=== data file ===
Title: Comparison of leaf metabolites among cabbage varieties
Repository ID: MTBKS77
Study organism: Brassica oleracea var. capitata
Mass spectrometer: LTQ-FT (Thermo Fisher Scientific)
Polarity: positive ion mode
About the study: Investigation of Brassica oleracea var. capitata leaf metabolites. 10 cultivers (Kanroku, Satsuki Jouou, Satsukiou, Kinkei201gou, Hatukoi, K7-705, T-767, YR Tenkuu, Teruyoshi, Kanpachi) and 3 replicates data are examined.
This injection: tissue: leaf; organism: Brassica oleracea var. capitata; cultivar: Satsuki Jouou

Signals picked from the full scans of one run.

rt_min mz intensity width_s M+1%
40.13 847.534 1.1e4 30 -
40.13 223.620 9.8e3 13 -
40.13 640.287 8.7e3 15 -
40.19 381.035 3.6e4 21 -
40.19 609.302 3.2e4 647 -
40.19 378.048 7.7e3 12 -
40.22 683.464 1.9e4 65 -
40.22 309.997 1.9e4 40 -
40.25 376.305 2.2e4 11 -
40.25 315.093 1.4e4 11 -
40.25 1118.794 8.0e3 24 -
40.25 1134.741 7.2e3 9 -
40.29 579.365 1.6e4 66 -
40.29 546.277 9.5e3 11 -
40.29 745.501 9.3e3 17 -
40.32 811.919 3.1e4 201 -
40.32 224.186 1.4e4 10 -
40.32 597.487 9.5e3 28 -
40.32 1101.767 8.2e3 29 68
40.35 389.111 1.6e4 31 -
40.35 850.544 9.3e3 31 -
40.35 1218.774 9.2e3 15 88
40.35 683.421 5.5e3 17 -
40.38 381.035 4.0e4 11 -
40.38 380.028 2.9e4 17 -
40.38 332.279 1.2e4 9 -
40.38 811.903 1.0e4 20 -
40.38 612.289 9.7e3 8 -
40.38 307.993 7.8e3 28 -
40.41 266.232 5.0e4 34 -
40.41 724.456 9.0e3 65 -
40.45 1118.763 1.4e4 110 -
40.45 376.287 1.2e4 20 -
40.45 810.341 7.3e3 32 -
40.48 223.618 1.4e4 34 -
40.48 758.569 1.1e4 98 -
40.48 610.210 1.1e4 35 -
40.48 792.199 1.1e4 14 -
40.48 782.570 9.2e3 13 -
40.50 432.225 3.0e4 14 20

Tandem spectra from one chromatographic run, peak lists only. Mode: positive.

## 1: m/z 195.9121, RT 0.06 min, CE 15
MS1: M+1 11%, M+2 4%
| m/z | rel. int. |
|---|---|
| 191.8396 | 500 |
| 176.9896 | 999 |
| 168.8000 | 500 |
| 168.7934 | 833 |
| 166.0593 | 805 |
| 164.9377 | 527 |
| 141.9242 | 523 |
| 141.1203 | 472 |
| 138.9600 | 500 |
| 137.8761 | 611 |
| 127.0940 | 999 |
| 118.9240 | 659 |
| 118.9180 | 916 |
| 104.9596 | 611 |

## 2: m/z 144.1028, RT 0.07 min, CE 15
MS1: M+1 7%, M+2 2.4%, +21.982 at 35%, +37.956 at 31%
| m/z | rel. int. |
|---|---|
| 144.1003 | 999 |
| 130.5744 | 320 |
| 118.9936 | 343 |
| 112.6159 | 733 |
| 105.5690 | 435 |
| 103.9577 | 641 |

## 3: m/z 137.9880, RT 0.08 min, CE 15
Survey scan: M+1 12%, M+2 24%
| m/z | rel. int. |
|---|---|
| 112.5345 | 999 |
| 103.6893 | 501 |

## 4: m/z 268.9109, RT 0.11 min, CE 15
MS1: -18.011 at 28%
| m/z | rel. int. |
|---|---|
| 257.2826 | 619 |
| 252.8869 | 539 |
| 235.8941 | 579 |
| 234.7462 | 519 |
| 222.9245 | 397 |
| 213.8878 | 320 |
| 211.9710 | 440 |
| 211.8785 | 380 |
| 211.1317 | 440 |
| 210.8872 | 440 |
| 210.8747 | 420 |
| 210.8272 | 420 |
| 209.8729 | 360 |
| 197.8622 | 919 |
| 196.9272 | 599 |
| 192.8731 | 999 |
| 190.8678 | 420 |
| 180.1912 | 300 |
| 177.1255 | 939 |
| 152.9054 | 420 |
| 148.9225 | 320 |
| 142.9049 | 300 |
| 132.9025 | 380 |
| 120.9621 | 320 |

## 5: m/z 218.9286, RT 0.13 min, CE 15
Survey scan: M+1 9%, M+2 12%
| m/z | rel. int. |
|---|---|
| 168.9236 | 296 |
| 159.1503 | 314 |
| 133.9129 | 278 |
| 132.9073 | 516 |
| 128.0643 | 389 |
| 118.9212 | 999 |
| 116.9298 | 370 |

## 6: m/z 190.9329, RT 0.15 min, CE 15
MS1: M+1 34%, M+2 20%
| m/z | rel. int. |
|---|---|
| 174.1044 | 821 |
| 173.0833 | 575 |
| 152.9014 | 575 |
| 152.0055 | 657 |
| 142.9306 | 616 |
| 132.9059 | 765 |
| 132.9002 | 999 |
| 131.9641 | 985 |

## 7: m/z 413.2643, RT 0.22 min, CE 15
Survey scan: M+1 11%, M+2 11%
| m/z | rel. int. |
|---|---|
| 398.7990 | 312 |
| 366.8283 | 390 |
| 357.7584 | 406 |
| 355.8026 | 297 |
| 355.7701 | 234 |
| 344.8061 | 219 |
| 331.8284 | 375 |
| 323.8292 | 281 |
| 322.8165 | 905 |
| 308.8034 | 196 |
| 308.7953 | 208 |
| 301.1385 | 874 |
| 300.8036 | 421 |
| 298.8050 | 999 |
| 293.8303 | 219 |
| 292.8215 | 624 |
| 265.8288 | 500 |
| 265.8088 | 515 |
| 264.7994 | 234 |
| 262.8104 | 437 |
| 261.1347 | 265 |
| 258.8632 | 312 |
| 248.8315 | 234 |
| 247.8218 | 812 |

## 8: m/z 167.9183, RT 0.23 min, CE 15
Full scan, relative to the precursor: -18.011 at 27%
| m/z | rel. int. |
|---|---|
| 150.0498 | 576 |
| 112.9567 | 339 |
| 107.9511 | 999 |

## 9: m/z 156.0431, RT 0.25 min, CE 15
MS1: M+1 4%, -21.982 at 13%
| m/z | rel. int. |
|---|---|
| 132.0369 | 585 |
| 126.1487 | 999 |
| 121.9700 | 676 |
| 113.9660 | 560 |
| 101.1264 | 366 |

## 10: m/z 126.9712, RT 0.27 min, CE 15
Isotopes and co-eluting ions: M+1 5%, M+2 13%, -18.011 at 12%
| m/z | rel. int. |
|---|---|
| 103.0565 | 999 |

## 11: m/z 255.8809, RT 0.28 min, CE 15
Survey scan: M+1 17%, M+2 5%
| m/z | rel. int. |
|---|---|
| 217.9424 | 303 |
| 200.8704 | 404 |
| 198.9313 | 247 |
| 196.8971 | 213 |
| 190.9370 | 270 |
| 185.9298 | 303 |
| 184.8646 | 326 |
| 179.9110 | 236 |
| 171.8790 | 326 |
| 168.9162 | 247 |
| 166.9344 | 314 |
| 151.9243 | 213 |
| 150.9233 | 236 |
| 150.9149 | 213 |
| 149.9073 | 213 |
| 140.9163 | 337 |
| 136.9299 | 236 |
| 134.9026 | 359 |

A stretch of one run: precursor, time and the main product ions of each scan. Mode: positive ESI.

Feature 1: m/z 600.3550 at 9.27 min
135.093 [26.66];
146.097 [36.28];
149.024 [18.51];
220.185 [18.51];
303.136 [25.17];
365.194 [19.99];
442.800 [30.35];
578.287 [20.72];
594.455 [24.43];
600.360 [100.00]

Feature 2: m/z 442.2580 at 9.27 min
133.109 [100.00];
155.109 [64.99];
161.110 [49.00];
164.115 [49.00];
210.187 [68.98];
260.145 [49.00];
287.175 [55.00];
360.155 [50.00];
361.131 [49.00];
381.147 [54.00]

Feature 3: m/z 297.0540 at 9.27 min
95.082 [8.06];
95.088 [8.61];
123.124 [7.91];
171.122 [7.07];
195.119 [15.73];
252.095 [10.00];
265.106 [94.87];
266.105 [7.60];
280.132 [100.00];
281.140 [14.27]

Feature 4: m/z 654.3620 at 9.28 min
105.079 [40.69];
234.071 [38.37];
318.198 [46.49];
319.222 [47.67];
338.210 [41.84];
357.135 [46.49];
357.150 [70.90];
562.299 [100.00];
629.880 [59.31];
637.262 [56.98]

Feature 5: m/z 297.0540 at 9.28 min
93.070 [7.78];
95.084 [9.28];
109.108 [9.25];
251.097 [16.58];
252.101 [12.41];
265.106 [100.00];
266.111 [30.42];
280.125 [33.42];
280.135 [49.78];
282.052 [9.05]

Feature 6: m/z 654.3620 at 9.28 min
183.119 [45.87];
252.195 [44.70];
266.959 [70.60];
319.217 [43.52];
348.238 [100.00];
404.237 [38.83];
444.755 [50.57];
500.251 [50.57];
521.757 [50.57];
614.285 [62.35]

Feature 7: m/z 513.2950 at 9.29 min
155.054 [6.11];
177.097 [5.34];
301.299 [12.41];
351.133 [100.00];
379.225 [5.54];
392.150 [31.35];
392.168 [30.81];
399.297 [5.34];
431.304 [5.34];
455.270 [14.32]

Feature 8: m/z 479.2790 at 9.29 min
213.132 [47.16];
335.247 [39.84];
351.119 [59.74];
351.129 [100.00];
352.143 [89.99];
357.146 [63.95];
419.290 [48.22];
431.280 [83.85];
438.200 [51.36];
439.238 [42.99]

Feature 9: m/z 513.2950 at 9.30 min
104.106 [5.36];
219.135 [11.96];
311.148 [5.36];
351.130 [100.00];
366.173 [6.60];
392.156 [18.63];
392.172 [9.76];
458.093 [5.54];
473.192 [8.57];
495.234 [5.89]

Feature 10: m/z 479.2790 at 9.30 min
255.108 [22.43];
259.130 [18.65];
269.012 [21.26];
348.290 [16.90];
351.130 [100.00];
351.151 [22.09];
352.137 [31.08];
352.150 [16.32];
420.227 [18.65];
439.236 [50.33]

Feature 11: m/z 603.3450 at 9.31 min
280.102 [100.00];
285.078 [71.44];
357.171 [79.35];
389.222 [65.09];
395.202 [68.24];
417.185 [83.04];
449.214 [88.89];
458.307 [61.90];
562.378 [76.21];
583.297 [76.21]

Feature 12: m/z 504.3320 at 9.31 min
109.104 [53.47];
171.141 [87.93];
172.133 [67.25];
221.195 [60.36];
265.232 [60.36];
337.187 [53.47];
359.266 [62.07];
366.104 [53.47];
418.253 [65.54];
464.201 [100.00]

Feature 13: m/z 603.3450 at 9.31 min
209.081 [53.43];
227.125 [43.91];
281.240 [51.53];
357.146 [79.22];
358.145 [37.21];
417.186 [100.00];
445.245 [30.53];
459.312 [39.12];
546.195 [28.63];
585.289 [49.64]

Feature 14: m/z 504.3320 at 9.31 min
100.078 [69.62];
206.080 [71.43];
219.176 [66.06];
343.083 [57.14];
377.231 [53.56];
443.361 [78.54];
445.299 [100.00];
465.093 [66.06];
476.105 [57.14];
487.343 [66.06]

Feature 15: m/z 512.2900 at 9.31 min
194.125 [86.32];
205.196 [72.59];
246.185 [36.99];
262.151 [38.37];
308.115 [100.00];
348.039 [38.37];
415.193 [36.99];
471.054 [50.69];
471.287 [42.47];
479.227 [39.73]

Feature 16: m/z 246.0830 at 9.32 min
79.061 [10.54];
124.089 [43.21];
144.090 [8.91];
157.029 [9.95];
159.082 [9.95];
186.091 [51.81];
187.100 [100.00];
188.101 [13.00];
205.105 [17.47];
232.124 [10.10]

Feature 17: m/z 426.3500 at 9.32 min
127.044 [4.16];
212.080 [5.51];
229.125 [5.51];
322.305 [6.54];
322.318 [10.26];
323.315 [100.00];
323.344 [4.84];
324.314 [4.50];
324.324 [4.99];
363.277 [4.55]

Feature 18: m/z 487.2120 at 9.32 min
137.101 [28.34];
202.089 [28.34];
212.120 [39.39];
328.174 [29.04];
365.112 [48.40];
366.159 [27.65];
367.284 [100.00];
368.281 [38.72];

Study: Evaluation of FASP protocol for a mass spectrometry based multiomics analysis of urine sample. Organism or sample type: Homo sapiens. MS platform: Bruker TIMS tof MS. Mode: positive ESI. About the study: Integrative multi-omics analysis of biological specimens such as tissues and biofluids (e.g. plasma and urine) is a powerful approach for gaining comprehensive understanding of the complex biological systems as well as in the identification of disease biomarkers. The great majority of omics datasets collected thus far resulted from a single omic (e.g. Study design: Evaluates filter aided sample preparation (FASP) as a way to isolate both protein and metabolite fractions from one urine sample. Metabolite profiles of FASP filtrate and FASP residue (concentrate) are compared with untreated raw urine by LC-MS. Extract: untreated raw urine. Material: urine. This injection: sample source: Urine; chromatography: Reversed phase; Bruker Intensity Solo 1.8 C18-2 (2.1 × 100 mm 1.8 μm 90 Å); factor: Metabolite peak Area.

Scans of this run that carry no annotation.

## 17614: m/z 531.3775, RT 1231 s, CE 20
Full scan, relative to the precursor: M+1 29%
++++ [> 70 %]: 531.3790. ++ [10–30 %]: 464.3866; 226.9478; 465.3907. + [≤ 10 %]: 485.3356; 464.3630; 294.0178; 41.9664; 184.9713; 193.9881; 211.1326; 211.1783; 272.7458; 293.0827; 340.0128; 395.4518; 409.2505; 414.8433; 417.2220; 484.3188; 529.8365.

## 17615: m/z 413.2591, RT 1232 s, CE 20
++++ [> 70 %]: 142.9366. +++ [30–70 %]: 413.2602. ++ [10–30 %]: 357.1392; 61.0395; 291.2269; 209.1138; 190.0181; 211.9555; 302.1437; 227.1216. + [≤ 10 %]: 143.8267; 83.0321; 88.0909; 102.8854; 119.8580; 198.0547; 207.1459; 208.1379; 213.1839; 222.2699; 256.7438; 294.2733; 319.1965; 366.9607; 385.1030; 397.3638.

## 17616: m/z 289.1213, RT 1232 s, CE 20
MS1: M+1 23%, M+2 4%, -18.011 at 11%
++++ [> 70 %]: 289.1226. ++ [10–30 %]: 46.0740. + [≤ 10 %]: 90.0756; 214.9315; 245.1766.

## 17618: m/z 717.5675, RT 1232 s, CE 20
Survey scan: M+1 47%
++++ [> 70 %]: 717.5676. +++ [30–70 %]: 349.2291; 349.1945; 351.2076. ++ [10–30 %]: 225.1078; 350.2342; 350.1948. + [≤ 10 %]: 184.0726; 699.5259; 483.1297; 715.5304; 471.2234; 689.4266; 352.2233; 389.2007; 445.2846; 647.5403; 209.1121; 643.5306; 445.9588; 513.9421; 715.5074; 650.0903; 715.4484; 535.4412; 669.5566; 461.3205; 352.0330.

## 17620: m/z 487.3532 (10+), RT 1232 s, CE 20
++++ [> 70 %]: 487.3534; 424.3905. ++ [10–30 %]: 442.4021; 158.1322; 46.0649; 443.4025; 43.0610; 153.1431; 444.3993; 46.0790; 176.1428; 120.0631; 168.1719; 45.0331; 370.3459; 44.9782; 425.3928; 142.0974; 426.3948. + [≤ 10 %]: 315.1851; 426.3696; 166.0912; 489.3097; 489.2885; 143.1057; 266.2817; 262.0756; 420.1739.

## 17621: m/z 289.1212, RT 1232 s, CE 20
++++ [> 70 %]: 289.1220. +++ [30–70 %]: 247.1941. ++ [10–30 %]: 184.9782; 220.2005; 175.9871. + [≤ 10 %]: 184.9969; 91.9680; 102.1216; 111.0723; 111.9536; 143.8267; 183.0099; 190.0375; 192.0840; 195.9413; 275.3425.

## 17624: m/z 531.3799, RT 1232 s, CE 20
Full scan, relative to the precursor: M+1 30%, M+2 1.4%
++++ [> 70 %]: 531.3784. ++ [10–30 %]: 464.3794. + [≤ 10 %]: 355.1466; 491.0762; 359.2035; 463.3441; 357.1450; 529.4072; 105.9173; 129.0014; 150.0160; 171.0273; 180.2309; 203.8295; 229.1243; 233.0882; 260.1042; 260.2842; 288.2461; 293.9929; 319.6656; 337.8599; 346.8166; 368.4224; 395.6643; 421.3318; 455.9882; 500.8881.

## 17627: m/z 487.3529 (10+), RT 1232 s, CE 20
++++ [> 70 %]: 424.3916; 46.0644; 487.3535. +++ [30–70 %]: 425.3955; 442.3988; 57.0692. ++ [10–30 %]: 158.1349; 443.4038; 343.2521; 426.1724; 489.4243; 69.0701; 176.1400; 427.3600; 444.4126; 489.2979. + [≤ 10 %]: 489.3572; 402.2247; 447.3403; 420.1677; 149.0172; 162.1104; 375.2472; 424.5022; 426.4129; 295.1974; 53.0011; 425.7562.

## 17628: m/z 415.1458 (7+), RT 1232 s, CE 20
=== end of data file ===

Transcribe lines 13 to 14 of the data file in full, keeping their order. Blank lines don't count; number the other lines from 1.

40.19 381.035 3.6e4 21 -
40.19 609.302 3.2e4 647 -